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pmu(4) [netbsd man page]

PMU(4)							   BSD Kernel Interfaces Manual 						    PMU(4)

pmu -- support for Power Management Units found in all Apple laptops and some desktop Power Macintosh computers SYNOPSIS
pmu* at obio? nadb* at pmu? battery* at pmu? smartbat* at pmu? DESCRIPTION
The pmu driver provides support for the Power Management Unit found in Apple laptops and some desktop Power Macintosh computers. Functions controlled by the PMU include the real time clock, ADB, power, batteries, on some laptops like the PowerBook 3400c and similar machines it also controls hotkeys and display brightness, on others it provides an iic(9) bus and on some it controls CPU speed. On many older machines it also provides access to some non-volatile memory and thermal sensors. Not all those features are present on all machines, for instance Power Macintosh G4 and later machines don't have ADB, many more recent laptops have display brightness and backlight control built into the graphics controller instead of the PMU, only a few older PowerBooks use the PMU for CPU speed control and newer machines use a different way to access non-volatile memory. However, all known PMUs so far provide a real time clock and power control. Notes by model Real time clock and power control are present and supported on all machines that can run NetBSD/macppc, ADB is supported when present. PowerBook 2400, 3400c, and 3500 Battery status and thermal sensors found on the mainboard and in the battery pack are supported by the battery(4) driver, val- ues can be read via envsys(4). Hotkeys for brightness control are supported, CPU speed control and parameter RAM are present but unsupported. Power Macintosh G4 ADB is not present, iic(9) is present but unsupported. SEE ALSO
battery(4), cuda(4), nadb(4), nvram(4), obio(4), iic(9) BUGS
Some features are currently unsupported, like the iic(9) bus, access to parameter RAM and CPU speed control. BSD
May 14, 2007 BSD

Check Out this Related Man Page

ACPITZ(4)						   BSD Kernel Interfaces Manual 						 ACPITZ(4)

acpitz -- ACPI Thermal Zone SYNOPSIS
acpitz* at acpi? DESCRIPTION
The acpitz driver supports so-called ACPI ``Thermal Zones''. The temperature can be monitored by the envsys(4) API or the envstat(8) com- mand. The distinction between ``active'' and ``passive'' cooling is central to the abstractions behind acpitz. These are inversely related to each other: 1. Active cooling means that the system increases the power consumption of the machine by performing active thermal management (for exam- ple, by turning on a fan) in order to reduce the temperatures. 2. Passive cooling means that the system reduces the power consumption of devices at the cost of system performance (for example, by low- ering the CPU frequencies) in order to reduce the temperatures. Only active cooling is currently supported on NetBSD. It should be also noted that the internal functioning of these cooling policies vary across machines. On some machines the operating system may have little control over the thermal zones as the firmware manages the thermal control internally, whereas on other machines the policies may be exposed to the implementation at their full extent. EVENTS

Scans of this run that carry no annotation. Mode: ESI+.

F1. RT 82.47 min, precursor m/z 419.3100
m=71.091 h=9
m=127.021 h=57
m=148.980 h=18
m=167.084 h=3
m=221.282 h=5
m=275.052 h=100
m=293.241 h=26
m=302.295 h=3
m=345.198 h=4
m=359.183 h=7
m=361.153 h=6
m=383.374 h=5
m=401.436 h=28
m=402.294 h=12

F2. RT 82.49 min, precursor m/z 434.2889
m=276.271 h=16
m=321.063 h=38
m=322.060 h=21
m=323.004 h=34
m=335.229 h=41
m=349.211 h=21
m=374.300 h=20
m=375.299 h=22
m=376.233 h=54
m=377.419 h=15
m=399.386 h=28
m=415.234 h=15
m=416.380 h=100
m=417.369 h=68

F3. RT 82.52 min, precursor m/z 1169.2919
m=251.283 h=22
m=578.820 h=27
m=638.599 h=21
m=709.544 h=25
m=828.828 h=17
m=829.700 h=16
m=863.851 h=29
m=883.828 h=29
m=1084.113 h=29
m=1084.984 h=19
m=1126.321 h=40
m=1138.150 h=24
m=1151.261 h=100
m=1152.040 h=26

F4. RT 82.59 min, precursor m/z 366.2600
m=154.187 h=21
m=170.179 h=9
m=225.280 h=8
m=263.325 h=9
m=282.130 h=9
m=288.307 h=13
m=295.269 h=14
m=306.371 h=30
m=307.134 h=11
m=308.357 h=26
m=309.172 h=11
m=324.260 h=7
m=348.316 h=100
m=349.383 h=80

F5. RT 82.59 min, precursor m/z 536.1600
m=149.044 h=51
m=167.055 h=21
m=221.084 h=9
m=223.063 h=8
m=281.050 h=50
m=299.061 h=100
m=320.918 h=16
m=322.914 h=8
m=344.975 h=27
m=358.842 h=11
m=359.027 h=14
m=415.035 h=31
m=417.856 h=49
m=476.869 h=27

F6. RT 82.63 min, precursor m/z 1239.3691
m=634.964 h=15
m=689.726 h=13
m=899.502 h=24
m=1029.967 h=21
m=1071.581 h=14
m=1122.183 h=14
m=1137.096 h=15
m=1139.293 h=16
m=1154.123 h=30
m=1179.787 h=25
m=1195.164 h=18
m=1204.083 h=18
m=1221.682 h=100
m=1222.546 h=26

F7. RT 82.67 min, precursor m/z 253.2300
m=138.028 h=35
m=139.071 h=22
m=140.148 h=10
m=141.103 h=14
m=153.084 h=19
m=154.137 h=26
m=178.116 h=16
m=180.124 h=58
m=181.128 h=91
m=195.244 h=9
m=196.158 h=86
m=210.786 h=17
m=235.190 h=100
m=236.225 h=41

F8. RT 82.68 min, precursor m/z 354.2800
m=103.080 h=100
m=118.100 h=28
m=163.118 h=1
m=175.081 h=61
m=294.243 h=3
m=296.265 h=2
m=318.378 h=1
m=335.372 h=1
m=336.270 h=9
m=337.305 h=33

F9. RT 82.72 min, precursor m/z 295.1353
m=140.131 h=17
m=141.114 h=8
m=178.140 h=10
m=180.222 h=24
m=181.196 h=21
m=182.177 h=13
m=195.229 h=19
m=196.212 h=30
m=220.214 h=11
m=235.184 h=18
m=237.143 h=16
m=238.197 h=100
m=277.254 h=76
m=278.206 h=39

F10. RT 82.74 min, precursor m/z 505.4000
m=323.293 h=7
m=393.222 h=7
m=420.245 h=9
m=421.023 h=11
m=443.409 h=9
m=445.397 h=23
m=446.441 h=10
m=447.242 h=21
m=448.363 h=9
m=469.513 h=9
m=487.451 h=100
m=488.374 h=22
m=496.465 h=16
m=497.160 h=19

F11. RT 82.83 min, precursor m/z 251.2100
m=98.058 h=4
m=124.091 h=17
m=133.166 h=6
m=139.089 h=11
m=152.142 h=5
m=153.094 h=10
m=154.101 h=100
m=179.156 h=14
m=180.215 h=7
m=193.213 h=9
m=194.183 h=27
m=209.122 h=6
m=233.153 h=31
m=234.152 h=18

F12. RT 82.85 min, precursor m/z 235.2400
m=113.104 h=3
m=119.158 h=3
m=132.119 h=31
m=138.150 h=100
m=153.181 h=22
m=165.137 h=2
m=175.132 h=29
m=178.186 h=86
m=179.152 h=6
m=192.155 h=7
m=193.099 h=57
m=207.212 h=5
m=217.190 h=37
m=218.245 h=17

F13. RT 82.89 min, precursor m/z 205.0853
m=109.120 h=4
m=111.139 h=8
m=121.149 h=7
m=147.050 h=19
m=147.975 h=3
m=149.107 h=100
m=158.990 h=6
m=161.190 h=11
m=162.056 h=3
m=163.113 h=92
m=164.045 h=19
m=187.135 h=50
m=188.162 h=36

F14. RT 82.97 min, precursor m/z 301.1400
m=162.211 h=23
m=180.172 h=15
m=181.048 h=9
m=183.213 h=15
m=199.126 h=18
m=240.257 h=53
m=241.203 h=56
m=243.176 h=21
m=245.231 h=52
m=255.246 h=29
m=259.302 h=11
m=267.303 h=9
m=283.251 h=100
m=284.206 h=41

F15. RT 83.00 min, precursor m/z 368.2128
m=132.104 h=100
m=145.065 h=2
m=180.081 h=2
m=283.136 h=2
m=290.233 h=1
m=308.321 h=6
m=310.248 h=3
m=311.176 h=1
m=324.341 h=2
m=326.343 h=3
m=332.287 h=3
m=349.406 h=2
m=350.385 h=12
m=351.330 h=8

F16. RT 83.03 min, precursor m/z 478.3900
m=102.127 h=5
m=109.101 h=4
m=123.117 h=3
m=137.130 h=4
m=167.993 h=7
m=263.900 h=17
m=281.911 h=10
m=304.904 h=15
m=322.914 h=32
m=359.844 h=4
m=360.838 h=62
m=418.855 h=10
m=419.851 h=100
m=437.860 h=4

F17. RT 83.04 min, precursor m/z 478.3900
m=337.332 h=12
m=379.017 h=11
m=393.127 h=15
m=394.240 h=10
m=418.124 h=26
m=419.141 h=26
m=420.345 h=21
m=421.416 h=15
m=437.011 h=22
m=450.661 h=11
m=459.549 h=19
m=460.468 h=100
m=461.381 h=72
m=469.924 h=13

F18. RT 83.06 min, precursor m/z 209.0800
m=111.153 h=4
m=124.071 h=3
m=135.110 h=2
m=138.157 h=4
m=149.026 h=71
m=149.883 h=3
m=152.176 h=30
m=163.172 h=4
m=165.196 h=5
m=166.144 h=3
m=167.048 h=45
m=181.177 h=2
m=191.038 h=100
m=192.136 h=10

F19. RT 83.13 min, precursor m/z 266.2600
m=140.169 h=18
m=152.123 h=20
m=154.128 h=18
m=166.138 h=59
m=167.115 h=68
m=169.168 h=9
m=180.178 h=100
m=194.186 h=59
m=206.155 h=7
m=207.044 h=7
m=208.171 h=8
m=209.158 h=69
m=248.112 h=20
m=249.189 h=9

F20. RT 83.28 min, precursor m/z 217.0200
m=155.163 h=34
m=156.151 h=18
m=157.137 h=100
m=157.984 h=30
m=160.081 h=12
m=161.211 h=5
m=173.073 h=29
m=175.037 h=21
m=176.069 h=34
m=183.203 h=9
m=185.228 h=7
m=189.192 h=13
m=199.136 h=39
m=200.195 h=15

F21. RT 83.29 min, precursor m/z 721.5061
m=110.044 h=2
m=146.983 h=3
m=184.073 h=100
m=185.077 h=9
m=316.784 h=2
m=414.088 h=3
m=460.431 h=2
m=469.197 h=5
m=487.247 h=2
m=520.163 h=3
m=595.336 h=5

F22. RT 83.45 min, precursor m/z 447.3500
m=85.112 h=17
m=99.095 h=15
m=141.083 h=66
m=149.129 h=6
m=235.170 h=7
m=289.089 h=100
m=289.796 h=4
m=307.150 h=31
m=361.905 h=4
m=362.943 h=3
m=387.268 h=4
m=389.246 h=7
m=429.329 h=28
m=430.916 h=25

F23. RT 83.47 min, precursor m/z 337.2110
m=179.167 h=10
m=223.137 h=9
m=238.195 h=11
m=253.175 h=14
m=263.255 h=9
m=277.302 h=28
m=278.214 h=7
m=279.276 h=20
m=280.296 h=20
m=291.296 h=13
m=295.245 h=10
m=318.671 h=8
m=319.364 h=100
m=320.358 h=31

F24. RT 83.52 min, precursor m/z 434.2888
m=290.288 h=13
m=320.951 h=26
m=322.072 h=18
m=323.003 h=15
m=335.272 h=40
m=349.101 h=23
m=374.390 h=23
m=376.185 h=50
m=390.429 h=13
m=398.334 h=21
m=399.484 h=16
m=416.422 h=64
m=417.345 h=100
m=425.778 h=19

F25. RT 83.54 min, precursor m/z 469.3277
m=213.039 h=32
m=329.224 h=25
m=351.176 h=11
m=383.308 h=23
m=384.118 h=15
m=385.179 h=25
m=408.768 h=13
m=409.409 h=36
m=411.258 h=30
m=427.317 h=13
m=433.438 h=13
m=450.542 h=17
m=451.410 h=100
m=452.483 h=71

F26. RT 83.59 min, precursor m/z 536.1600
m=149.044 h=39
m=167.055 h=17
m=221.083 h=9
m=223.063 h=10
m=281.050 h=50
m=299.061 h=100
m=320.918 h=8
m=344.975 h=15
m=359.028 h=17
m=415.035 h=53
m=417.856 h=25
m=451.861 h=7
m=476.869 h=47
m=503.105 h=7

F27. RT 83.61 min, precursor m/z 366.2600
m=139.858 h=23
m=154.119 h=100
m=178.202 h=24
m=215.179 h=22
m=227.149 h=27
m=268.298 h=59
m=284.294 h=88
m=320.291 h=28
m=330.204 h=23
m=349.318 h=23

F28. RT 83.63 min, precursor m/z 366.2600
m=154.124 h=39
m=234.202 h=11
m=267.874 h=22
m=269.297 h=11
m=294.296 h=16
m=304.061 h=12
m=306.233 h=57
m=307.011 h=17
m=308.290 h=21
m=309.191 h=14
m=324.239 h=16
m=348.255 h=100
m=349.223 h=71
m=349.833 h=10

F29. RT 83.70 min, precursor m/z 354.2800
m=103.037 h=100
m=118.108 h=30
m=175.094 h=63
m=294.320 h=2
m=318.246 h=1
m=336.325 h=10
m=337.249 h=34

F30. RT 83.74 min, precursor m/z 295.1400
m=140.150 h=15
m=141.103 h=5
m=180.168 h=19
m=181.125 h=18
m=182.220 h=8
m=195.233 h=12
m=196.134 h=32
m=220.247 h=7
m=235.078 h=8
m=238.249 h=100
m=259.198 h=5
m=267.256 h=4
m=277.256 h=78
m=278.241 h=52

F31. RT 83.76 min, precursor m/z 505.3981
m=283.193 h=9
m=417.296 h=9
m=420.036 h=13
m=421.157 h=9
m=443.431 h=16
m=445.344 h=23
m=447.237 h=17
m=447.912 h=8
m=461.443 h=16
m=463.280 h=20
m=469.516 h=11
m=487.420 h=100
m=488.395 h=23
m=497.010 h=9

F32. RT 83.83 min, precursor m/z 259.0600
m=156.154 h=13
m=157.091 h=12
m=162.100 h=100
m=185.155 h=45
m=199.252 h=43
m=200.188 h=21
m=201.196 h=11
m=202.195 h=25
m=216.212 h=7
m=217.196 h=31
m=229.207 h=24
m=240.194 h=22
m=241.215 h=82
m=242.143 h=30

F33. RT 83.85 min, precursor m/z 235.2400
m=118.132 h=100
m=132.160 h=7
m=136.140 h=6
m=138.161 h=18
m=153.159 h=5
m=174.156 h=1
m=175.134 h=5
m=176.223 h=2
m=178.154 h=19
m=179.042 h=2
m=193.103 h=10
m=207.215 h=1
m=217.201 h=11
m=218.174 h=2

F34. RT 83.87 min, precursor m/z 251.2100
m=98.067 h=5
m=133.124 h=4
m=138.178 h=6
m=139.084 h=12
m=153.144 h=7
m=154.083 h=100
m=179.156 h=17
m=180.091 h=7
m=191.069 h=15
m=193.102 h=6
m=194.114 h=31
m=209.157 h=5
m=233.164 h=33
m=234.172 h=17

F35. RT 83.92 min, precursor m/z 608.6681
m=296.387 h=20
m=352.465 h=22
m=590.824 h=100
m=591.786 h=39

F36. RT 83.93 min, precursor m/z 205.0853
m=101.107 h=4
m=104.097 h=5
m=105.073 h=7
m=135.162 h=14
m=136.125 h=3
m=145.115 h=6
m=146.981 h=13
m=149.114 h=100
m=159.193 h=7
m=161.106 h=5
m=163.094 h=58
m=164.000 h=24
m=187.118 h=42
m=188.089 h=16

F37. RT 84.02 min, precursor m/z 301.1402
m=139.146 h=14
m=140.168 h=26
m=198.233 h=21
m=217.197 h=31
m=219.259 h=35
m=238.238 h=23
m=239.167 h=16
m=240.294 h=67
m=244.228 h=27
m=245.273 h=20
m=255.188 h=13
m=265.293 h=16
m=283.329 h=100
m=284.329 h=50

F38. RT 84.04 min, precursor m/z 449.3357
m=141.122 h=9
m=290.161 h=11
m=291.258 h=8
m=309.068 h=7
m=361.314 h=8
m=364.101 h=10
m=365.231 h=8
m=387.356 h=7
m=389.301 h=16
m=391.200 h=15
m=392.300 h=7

The acpitz driver knows about the active cooling levels, the current temperatures, and critical, hot, and passive temperature thresholds (as supported by the hardware). The driver is able to send events to powerd(8) when the sensor's state has changed. When a Thermal Zone is either critical or ``hot'', the /etc/powerd/scripts/sensor_temperature script will be invoked with a critical-over event. The critical temperature is the threshold for system shutdown. Depending on the hardware, the mainboard will take down the system instantly and no event will have a chance to be sent. SEE ALSO
acpi(4), acpifan(4), envsys(4), envstat(8), powerd(8) HISTORY
The acpitz driver appeared in NetBSD 2.0. AUTHORS
Jared D. McNeill <> CAVEATS
While no pronounced bugs are known to exist, several caveats can be mentioned: o Passive cooling is not implemented. o There is no user-controllable way to switch between active and passive cooling, although the specifications support such transforms on some machines. o The ``hot'' temperature is a threshold in which the system ought to be put into S4 sleep. This sleep state (``suspend to disk'') is not supported on NetBSD. BSD
January 9, 2011 BSD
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